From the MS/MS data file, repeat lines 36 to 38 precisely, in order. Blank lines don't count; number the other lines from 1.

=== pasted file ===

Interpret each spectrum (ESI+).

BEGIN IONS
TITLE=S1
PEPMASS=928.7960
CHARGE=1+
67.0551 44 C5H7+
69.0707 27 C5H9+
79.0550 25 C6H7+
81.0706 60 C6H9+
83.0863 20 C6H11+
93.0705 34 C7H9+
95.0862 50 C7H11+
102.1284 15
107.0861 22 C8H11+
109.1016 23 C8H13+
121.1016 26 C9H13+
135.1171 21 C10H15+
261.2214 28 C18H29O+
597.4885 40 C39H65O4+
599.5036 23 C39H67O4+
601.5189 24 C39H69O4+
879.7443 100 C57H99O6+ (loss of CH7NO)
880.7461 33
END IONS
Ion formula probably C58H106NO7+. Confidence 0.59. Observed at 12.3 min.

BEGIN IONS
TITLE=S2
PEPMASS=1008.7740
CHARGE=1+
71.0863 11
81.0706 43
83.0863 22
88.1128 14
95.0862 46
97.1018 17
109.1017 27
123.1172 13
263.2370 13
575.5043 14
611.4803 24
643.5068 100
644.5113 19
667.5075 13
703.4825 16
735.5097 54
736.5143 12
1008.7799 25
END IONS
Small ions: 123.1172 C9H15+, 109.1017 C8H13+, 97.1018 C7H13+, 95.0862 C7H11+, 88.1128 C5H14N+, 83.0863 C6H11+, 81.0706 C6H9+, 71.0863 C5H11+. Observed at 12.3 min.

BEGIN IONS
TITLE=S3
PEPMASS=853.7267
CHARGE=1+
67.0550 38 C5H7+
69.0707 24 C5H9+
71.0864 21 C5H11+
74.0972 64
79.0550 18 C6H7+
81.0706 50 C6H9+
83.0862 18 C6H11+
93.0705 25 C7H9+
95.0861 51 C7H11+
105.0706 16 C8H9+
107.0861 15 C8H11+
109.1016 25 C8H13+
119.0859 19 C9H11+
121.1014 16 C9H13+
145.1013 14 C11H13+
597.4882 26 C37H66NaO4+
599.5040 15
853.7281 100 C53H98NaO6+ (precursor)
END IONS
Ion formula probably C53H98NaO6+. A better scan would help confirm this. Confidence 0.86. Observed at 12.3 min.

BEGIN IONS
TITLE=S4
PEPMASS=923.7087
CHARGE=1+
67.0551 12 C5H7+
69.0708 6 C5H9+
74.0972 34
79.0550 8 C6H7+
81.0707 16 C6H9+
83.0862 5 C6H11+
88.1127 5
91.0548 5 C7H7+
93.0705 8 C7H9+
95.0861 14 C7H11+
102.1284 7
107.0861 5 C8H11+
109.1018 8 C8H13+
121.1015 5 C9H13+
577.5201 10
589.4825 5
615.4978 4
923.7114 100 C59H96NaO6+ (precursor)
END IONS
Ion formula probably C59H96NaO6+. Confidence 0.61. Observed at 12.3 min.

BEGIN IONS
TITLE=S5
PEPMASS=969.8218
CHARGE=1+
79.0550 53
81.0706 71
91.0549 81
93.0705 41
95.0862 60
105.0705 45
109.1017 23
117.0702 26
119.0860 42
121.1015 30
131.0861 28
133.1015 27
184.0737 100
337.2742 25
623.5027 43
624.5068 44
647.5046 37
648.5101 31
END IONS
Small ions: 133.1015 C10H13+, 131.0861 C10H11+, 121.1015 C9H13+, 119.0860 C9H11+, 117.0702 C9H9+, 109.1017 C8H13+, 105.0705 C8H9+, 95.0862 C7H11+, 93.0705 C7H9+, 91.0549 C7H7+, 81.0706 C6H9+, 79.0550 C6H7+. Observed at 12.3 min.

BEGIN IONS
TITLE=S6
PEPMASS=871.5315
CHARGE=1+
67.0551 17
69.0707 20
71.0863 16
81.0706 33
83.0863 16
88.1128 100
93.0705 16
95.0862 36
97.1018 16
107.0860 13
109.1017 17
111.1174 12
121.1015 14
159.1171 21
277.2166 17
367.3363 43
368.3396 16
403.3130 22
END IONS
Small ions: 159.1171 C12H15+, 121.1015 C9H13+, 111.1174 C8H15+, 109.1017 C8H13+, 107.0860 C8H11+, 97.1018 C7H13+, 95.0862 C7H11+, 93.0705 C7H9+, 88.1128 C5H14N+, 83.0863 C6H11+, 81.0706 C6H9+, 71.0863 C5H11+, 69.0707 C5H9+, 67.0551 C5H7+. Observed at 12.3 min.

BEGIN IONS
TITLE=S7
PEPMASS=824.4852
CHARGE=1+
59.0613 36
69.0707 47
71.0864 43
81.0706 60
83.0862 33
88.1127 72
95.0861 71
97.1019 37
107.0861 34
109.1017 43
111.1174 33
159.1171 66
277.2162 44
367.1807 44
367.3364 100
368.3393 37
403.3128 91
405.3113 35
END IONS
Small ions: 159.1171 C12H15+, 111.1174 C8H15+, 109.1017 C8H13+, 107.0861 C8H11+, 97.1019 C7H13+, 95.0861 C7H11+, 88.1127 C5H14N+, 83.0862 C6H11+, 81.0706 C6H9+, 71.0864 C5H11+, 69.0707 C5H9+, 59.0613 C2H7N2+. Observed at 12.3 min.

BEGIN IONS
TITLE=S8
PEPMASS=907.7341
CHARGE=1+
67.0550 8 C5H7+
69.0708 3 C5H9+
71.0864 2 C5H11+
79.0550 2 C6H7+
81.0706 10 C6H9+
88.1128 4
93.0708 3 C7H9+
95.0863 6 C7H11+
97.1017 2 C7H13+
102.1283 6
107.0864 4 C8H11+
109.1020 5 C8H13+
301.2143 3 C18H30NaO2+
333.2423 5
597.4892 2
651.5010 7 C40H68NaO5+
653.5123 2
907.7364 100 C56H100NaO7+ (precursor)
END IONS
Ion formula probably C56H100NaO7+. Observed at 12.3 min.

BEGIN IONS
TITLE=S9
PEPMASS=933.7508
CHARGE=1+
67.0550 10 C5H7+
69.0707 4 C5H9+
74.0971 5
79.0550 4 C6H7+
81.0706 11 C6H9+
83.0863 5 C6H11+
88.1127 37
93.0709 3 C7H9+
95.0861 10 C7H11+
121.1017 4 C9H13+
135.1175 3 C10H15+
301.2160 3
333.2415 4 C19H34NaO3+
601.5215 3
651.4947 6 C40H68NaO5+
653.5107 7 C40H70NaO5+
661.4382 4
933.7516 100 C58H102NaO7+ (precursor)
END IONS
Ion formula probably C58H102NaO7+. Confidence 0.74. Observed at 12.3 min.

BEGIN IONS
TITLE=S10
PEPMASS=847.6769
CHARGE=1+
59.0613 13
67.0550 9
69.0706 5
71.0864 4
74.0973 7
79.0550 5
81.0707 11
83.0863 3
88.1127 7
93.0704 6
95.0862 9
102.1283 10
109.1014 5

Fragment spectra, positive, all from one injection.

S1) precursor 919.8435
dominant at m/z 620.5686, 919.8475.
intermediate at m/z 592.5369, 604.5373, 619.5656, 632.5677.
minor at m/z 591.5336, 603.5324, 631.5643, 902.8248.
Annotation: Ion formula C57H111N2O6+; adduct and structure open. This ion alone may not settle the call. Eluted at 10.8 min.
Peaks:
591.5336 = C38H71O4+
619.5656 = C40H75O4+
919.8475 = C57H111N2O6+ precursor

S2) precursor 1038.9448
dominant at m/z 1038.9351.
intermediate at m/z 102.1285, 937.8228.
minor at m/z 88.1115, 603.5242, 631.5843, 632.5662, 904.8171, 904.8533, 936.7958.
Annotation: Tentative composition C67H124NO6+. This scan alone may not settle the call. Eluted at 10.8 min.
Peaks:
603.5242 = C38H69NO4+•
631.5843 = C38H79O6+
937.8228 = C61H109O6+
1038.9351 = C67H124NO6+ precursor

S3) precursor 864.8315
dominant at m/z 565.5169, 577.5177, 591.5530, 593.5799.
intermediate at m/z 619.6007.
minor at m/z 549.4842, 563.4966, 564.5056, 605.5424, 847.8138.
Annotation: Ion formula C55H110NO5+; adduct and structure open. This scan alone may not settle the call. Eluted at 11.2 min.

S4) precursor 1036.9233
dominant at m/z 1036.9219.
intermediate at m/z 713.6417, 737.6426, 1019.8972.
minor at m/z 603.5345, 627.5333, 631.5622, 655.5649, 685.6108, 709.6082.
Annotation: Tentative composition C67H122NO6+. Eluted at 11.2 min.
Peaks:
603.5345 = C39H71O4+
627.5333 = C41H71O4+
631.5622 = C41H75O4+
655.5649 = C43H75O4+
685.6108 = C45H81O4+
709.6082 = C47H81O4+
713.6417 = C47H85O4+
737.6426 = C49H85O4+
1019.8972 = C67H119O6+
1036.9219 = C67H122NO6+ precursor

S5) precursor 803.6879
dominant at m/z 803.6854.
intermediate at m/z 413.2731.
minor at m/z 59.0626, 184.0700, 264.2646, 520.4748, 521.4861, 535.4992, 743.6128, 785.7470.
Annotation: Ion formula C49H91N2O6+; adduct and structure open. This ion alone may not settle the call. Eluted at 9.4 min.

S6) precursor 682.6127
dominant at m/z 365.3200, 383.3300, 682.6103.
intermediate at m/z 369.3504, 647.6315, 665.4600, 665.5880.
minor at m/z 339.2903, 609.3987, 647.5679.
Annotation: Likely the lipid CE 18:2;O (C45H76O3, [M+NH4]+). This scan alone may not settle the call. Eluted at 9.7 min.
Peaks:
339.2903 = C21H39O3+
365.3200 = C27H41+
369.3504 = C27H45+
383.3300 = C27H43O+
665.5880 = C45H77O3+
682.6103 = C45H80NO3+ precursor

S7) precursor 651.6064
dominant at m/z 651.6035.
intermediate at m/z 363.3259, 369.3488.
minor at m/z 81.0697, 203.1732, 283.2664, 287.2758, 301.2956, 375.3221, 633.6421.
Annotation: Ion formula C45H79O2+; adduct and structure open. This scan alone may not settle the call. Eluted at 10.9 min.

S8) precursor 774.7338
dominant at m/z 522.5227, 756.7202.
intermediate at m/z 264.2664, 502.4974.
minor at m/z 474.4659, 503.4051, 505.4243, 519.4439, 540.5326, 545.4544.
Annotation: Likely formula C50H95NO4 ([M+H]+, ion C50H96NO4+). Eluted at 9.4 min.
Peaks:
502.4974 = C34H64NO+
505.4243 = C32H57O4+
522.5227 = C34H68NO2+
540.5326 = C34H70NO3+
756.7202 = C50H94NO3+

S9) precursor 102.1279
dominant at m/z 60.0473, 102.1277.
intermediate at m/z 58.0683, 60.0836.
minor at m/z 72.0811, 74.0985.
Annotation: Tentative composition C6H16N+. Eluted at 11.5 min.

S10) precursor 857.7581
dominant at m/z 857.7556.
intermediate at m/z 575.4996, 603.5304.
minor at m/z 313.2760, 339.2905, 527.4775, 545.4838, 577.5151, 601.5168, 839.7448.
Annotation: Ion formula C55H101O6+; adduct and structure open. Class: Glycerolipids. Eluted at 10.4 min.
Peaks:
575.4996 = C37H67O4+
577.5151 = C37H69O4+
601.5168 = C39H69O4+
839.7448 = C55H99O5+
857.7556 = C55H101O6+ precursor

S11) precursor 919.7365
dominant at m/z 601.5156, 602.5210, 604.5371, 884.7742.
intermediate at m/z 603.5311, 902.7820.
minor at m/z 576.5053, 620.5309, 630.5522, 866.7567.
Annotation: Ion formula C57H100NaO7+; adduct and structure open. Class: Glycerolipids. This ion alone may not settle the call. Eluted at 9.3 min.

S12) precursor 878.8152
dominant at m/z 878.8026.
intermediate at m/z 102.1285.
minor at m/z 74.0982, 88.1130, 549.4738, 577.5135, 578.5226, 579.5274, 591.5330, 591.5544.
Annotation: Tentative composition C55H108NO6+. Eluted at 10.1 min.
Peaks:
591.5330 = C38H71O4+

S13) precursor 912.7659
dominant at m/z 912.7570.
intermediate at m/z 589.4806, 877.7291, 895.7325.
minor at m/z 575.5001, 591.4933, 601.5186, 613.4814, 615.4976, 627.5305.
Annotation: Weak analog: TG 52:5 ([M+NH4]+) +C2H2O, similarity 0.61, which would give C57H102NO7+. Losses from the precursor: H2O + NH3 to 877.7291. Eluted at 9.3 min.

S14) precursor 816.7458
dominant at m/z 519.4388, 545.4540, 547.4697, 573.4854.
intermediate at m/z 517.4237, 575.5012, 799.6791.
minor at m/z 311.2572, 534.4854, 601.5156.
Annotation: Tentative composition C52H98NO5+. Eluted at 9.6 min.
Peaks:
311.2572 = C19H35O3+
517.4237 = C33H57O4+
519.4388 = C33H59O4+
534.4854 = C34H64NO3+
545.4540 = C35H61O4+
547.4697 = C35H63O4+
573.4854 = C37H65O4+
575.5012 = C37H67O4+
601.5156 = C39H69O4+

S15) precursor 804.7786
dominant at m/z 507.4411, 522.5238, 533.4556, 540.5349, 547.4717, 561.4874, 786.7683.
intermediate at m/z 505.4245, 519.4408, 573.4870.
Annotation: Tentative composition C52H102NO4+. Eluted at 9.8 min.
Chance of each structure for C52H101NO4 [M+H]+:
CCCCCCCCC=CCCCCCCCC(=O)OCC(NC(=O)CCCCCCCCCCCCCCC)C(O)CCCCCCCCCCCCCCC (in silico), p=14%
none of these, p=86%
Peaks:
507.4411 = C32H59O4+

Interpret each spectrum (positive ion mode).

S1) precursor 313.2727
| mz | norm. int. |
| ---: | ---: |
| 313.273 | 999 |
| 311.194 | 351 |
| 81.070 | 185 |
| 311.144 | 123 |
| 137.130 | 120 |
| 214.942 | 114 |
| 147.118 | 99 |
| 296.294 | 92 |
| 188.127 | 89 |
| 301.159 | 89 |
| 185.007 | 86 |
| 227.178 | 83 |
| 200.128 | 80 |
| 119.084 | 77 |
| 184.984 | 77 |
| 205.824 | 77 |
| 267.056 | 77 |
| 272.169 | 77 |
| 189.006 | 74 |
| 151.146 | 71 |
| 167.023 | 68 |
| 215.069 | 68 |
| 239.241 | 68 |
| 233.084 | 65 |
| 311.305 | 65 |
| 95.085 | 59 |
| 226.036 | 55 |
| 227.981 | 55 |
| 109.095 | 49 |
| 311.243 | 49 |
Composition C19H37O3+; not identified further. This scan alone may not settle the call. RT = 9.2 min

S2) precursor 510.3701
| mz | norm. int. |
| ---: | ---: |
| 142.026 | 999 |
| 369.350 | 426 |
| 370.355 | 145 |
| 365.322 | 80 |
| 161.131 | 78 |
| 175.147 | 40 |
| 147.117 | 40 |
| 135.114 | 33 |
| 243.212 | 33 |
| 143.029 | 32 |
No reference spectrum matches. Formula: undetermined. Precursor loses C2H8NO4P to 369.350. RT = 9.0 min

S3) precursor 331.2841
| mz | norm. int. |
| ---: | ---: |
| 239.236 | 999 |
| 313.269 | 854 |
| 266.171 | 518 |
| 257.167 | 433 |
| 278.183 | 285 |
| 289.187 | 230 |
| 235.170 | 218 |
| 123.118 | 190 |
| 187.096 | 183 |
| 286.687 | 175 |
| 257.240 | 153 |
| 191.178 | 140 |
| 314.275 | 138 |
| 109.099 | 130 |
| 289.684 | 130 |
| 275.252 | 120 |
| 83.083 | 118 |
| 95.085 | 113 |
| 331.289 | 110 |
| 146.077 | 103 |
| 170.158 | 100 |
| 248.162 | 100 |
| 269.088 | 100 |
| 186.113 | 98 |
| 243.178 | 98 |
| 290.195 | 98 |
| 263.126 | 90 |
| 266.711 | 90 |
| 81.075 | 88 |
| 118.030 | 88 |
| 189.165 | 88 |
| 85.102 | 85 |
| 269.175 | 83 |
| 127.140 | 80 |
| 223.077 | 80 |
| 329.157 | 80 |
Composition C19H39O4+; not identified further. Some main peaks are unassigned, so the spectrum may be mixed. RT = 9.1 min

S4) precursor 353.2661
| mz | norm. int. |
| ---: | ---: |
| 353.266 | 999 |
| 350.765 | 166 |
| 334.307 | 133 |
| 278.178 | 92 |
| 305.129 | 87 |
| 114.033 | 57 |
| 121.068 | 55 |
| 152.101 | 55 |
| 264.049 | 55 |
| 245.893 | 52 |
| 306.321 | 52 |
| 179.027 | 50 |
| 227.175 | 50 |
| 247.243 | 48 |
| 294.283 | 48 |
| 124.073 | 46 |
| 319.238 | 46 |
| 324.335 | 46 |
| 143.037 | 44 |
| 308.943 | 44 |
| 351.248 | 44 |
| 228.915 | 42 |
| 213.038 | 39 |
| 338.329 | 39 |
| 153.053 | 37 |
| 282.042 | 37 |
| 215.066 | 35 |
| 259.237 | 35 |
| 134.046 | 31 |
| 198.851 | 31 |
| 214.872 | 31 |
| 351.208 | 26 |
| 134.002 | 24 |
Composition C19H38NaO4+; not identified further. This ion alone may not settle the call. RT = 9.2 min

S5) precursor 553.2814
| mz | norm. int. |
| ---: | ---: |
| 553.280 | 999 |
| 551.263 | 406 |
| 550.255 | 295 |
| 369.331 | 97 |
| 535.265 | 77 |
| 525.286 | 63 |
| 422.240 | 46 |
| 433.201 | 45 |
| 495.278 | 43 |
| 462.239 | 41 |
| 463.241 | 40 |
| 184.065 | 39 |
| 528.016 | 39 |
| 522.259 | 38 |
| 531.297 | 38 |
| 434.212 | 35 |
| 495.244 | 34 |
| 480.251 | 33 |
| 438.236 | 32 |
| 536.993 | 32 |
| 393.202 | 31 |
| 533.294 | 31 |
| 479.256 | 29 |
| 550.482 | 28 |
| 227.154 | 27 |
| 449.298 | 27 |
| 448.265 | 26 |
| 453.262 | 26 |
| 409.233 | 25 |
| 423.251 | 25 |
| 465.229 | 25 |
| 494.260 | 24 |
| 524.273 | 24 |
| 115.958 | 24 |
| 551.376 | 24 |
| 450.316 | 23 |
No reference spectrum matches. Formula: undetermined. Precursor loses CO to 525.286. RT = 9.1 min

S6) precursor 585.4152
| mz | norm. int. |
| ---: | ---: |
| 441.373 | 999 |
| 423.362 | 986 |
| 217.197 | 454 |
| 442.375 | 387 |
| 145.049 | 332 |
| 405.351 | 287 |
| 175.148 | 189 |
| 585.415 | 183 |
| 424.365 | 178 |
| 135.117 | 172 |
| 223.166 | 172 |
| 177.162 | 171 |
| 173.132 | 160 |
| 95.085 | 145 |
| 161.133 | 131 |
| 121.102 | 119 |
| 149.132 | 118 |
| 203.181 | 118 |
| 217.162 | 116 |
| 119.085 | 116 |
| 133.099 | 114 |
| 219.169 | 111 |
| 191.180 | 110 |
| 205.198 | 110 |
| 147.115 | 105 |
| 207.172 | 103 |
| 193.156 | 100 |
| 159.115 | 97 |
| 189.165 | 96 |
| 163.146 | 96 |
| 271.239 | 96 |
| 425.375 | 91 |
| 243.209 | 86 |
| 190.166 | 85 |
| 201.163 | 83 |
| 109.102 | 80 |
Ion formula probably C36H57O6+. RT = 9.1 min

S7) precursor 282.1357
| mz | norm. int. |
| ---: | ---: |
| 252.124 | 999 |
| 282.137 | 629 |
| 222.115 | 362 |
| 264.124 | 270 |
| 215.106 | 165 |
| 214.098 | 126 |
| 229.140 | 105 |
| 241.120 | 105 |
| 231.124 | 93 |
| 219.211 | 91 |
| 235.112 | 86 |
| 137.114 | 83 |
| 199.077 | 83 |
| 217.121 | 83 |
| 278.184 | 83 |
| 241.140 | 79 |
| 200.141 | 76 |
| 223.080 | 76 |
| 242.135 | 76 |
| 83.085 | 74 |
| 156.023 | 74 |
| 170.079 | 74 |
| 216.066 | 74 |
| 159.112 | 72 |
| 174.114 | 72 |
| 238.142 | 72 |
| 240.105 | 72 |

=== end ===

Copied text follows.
109.1017 27
123.1172 13
263.2370 13